Oracle on LinuxONE

Oracle on LinuxONE


Chapter 5.

Performance management for

IBM z/VM, Linux, and Oracle on


For the last 10 years, server consolidation, virtualization, and workloads as services in the cloud environment have been the driving factors for the IT infrastructure industry. IBM

LinuxONE is a platform that is designed for the consolidation of discrete servers that are running workloads, such as Oracle.

It also is designed for virtualizing physical hardware, such as processing units, memory, and

I/O devices, and facilitating Oracle databases as services in the cloud environment.

Virtualized environments are created in LinuxONE by using hardware hypervisor and software hypervisor.

The physical machine can be divided into logical partitions (LPARs) and each LPAR can run one to thousands of Linux guests to host Oracle databases. Each Linux guest can also run one or many Oracle databases on them. Applications (such as Oracle) can be deployed to use simultaneous multithreading (SMT) to increase the processing efficiency and throughput.

Single-instruction, multiple-data (SIMD) elevates performance enhancements in the analytics area.

These levels of sophistication and flexibility to run Oracle databases on LinuxONE, along with the ability of the systems administrator to overcommit certain resources, such as CPU and memory, which necessitates the need to monitor the LinuxONE vigorously for optimized usage and efficiency. Performance must be monitored on LinuxONE at various levels, such as the hypervisor, hosting operating system, and work load levels.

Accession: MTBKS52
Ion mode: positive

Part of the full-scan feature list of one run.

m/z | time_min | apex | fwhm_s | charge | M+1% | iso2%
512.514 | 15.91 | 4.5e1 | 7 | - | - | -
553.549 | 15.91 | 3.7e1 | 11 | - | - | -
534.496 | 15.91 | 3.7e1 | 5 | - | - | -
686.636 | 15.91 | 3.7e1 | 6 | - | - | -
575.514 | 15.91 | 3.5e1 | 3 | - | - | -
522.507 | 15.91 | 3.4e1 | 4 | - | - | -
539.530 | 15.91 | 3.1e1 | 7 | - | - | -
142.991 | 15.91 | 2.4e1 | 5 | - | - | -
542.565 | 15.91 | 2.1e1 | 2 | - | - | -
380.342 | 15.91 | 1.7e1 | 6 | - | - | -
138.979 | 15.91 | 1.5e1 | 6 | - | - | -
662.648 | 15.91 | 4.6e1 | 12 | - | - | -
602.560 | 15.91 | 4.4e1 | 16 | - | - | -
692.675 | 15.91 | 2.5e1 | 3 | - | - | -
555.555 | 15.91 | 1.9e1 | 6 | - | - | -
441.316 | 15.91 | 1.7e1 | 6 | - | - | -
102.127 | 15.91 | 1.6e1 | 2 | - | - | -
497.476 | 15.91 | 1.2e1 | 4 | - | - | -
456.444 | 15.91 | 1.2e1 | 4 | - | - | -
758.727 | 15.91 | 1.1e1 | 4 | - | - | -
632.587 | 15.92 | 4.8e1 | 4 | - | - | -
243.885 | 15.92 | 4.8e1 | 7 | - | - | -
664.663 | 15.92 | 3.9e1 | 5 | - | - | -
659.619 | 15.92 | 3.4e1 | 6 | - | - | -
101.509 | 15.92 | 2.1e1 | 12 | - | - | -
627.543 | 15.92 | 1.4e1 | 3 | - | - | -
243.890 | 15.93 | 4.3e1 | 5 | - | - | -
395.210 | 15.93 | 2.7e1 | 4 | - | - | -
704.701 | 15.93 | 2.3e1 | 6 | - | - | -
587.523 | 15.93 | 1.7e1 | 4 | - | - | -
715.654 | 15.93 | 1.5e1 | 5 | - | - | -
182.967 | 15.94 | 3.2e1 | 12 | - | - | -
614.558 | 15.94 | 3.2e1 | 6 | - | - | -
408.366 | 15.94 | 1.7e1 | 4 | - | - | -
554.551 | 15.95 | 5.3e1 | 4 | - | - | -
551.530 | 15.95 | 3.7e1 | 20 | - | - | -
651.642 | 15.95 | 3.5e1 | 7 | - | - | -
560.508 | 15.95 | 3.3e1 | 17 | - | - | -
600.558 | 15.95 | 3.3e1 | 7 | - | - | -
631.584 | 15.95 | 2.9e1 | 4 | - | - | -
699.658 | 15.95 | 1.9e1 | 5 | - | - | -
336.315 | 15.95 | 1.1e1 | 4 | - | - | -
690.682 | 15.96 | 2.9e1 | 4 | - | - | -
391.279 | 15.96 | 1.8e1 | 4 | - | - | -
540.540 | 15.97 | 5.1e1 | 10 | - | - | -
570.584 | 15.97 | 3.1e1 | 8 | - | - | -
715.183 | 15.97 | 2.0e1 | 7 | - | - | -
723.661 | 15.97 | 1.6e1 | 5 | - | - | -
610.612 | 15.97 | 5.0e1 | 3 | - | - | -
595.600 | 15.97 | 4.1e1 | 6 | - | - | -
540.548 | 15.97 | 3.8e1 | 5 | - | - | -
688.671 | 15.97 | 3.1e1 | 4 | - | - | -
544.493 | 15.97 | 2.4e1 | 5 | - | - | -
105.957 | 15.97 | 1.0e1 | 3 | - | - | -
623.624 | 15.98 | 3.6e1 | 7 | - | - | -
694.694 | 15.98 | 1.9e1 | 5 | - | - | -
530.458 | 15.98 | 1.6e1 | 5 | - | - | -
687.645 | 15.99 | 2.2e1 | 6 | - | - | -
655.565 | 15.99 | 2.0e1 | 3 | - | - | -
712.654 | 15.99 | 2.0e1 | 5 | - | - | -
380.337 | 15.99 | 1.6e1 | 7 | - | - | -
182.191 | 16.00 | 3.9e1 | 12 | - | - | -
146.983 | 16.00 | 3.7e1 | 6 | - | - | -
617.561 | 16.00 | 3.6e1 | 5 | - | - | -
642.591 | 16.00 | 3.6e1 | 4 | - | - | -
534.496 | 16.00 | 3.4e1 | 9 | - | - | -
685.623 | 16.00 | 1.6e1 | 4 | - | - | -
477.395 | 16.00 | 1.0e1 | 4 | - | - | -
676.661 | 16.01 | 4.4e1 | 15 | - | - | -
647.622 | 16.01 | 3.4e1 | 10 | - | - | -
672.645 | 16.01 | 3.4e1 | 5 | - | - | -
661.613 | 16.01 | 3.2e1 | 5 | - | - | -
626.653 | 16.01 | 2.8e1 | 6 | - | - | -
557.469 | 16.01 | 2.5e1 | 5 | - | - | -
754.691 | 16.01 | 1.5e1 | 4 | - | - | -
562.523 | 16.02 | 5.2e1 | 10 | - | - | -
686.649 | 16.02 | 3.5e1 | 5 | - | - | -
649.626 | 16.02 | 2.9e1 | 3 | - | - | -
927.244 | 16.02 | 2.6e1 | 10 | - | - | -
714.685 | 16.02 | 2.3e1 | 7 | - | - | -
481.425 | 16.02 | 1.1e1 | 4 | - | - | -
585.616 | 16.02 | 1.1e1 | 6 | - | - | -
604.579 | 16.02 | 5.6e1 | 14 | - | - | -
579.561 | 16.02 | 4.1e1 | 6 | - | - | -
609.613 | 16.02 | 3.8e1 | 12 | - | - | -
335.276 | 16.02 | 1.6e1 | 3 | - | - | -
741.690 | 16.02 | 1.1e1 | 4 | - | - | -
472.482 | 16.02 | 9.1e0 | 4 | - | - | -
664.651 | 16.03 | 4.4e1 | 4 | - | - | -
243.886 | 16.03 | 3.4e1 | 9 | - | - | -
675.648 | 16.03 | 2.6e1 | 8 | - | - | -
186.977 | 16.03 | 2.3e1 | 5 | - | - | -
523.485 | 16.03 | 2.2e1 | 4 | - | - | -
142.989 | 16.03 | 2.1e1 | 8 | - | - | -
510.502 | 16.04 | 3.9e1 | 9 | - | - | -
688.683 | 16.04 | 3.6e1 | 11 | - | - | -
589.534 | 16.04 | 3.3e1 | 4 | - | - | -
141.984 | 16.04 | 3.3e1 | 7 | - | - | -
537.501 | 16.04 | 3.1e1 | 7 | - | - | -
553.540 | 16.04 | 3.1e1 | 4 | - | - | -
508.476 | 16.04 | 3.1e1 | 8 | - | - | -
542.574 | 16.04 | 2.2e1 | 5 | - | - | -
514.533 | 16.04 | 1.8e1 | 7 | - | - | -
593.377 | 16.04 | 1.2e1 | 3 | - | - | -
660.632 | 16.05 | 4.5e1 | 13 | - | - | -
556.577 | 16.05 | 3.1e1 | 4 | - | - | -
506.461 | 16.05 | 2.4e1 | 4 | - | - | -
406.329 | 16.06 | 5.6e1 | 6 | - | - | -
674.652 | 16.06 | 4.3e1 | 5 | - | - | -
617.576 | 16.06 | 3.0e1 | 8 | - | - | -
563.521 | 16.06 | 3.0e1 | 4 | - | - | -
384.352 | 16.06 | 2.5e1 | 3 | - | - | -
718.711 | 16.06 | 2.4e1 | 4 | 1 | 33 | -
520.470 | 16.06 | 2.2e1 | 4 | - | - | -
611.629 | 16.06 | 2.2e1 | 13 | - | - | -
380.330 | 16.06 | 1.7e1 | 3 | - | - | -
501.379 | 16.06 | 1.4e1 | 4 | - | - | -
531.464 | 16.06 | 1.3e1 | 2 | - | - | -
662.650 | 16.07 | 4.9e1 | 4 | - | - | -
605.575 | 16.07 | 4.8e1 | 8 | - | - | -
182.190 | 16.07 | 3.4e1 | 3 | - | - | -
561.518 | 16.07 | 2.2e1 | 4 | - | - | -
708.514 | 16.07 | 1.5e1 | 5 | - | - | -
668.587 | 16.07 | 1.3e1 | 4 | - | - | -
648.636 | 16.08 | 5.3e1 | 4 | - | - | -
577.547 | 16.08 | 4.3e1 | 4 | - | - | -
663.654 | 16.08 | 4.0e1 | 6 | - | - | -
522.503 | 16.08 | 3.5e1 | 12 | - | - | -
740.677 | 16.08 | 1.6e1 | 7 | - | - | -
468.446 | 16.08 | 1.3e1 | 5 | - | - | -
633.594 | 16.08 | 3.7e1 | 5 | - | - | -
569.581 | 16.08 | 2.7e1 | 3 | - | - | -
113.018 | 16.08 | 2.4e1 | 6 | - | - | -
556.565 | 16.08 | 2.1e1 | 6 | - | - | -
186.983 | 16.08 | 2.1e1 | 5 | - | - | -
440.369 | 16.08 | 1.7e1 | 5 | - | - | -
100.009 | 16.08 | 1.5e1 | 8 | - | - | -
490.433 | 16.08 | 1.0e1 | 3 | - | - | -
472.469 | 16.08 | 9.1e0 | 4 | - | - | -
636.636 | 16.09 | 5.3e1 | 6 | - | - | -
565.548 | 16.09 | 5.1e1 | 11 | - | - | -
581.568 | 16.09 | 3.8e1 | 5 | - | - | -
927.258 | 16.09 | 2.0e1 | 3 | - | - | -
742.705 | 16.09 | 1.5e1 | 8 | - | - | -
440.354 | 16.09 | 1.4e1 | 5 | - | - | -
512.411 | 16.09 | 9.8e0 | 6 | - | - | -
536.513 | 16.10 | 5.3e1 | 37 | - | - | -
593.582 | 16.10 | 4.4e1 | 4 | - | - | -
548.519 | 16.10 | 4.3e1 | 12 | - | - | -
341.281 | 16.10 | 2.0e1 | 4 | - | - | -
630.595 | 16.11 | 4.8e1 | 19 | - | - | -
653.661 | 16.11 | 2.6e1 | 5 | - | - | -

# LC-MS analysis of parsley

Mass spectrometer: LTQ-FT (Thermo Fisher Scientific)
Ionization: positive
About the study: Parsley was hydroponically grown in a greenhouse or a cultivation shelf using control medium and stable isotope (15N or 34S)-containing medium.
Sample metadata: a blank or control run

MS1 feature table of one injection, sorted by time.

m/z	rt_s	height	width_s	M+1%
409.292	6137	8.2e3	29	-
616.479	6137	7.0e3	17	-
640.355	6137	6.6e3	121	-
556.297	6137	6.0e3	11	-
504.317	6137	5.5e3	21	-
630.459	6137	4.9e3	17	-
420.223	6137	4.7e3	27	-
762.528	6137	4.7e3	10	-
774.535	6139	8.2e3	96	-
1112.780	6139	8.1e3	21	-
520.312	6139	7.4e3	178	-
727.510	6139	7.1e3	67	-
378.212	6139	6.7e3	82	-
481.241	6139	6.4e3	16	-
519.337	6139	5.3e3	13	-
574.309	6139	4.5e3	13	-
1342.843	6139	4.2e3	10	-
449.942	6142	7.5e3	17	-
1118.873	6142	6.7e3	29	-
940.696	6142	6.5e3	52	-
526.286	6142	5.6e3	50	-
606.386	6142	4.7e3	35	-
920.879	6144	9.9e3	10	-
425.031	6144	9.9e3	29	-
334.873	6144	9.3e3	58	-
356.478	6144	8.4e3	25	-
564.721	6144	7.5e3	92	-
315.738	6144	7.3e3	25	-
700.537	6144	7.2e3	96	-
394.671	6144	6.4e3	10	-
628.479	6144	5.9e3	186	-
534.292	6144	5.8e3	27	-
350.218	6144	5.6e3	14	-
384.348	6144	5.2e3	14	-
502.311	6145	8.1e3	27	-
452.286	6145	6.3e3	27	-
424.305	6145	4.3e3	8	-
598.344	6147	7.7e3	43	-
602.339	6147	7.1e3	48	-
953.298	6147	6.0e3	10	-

In this chapter, we describe some of the more widely used tools that are used to monitor

Oracle performance on LinuxONE servers.


© Copyright IBM Corp. 2017. All rights reserved.

This chapter includes the following topics:


5.1, “Oracle performance monitoring overview” on page 65


5.2, “Oracle database tools” on page 66


5.3, “Hypervisor monitoring tools” on page 69


5.4, “zVPS” on page 69


5.5, “IBM Wave for z/VM” on page 70


5.6, “OMEGAMON XE on z/VM and Linux” on page 70


5.7, “Linux monitoring tools” on page 72


5.8, “Summary” on page 73


Oracle on LinuxONE

5.1 Oracle performance monitoring overview

One of the reasons for the popularity of Oracle workloads on LinuxONE servers is the portability and transparency of the Oracle database operations across various platforms.

Monitoring and tuning methodology at the Oracle database level and Linux OS level remains basic across all platforms.

However, the LinuxONE servers are often used as large hosting servers with multiple partitions in a virtualized shared environment for Oracle workloads, which are migrated from discrete servers with non-shared resources. The shared resources in a virtualized environment for Oracle databases require that the associated hypervisor should also be monitored and tuned. Conducting regular health checks on the system provides utilization and historical performance information that can be used for capacity planning and aid in performance analysis.